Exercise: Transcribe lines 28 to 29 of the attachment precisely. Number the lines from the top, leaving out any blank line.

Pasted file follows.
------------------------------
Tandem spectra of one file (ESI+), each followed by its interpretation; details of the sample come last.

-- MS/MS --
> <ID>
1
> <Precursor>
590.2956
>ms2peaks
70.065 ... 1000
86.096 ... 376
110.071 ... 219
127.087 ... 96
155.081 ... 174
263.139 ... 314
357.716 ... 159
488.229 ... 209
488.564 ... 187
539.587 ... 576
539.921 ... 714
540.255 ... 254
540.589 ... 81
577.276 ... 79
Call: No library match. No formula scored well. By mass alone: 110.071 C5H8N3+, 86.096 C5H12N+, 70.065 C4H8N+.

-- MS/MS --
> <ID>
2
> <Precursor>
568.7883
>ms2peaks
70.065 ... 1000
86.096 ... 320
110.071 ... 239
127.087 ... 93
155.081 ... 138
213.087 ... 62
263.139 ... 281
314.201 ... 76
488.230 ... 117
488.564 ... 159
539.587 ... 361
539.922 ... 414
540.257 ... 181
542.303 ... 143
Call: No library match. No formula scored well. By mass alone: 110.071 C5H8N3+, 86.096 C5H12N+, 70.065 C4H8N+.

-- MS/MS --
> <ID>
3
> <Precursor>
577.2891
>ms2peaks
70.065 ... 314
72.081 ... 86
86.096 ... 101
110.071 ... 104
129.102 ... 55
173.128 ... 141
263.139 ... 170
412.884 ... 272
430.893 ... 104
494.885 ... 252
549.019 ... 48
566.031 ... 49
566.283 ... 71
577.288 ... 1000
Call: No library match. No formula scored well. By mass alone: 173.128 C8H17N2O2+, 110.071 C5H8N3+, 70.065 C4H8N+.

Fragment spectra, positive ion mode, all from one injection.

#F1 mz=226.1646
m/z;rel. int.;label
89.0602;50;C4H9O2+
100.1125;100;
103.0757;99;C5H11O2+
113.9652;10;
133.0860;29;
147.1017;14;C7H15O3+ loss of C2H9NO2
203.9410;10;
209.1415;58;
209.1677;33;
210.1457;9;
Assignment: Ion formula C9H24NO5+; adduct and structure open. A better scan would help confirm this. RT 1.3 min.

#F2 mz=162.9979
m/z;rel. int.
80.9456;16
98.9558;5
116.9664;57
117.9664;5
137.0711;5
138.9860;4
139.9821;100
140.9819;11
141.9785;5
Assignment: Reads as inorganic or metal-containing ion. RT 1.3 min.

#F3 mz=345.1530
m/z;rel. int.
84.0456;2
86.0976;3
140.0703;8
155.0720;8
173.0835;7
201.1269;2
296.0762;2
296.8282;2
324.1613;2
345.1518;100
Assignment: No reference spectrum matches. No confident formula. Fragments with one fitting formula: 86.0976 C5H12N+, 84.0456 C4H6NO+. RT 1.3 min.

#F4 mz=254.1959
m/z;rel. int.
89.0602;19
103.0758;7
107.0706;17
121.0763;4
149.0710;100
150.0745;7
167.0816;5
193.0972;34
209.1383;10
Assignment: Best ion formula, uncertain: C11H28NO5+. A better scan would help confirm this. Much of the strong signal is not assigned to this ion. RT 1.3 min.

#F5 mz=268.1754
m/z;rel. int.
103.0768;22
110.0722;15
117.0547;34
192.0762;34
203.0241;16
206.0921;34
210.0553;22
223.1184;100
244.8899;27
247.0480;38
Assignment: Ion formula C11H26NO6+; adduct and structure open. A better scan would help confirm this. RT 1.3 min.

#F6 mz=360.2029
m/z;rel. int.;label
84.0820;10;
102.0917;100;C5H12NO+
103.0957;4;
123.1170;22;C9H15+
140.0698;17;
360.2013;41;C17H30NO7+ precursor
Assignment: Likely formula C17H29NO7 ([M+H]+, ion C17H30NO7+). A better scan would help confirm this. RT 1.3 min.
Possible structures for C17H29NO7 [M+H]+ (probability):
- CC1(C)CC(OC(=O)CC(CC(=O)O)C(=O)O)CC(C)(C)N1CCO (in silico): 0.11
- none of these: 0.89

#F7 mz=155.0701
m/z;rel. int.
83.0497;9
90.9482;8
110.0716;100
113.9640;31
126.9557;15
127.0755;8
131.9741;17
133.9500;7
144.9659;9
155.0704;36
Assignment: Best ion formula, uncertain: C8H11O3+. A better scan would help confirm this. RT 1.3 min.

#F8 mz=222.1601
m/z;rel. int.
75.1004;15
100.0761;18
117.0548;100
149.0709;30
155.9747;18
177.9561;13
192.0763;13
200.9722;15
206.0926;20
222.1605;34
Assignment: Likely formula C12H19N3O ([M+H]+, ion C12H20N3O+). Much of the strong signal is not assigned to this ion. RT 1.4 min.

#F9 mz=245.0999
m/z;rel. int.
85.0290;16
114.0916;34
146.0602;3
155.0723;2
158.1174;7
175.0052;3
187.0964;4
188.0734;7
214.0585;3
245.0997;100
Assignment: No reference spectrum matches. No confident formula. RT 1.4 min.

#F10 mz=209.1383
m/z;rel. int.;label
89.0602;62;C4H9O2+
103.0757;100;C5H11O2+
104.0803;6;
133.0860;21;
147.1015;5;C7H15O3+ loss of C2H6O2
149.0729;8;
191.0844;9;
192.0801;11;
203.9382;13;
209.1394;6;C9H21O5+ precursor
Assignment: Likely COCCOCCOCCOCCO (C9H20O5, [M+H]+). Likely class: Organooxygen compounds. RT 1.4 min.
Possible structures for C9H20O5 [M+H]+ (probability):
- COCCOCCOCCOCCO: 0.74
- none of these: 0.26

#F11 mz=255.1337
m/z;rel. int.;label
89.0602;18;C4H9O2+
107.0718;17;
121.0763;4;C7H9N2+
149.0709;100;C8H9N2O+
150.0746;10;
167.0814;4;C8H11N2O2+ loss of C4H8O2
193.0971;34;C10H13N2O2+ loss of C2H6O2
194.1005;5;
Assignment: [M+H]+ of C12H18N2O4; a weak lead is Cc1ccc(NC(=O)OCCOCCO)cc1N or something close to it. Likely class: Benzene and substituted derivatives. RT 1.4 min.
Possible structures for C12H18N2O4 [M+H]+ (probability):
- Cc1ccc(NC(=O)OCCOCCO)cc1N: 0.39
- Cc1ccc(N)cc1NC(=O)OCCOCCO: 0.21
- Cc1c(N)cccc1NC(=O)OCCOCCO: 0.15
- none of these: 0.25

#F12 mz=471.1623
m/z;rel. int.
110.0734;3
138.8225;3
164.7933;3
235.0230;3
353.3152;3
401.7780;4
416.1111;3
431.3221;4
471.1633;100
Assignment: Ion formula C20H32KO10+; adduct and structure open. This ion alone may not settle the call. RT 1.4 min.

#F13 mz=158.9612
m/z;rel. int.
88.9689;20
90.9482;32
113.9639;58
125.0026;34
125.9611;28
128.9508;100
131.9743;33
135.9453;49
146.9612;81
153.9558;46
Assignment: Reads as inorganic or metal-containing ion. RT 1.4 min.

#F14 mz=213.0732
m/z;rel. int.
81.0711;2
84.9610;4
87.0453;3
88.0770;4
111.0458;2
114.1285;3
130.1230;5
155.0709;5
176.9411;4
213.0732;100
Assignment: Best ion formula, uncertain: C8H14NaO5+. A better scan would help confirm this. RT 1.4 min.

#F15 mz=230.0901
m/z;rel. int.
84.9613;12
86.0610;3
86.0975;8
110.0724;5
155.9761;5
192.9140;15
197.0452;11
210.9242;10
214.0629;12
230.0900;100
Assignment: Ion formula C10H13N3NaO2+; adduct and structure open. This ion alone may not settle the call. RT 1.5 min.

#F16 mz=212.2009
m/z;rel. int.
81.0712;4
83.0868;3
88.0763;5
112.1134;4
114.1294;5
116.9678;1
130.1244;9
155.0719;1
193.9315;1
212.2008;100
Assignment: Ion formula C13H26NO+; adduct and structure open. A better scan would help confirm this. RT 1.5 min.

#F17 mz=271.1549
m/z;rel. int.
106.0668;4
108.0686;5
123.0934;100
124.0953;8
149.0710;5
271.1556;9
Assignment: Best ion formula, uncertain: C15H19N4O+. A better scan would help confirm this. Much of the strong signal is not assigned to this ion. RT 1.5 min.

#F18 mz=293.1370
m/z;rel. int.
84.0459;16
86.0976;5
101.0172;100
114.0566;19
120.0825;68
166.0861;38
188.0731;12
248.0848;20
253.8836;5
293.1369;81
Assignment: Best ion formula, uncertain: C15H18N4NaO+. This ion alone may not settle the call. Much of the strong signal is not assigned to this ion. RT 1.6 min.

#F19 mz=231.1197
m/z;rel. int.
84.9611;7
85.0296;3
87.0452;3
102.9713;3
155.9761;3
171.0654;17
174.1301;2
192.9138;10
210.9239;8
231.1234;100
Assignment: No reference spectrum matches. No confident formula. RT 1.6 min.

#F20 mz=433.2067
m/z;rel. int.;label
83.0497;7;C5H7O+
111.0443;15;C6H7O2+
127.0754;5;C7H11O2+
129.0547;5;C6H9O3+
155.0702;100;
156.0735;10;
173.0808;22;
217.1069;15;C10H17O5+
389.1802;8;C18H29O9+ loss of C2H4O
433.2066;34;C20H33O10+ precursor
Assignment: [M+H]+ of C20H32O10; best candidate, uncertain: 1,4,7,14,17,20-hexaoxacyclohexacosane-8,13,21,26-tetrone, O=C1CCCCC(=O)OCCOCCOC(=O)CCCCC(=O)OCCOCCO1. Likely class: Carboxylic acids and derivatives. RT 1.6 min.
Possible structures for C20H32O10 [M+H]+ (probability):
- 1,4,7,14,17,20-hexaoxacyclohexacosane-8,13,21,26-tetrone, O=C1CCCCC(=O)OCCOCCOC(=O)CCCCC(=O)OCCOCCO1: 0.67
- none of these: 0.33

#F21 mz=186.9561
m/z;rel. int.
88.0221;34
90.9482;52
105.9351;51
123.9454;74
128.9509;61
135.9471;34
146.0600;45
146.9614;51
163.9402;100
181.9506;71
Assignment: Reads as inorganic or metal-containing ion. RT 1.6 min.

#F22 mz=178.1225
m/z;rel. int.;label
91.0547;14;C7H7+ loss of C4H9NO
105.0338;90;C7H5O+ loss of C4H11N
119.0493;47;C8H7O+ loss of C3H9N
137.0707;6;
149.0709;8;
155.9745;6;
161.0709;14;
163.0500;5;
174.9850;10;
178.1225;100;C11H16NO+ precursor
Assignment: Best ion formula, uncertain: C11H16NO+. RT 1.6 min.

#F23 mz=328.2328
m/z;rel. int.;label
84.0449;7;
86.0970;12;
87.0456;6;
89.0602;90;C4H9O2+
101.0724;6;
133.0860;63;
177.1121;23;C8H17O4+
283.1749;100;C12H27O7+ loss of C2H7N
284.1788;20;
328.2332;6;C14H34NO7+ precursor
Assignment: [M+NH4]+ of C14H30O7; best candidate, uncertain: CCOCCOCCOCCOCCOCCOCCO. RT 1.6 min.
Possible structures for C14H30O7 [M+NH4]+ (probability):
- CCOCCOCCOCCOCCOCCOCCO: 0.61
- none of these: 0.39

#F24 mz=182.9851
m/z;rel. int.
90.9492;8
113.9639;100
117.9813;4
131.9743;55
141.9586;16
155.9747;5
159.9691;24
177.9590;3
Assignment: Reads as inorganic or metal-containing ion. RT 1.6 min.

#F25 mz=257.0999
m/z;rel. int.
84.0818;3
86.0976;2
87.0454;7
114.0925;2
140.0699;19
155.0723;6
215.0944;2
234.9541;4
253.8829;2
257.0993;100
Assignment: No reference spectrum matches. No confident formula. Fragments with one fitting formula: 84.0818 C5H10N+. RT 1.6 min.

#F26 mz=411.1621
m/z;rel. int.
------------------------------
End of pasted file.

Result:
>ms2peaks
70.065 ... 1000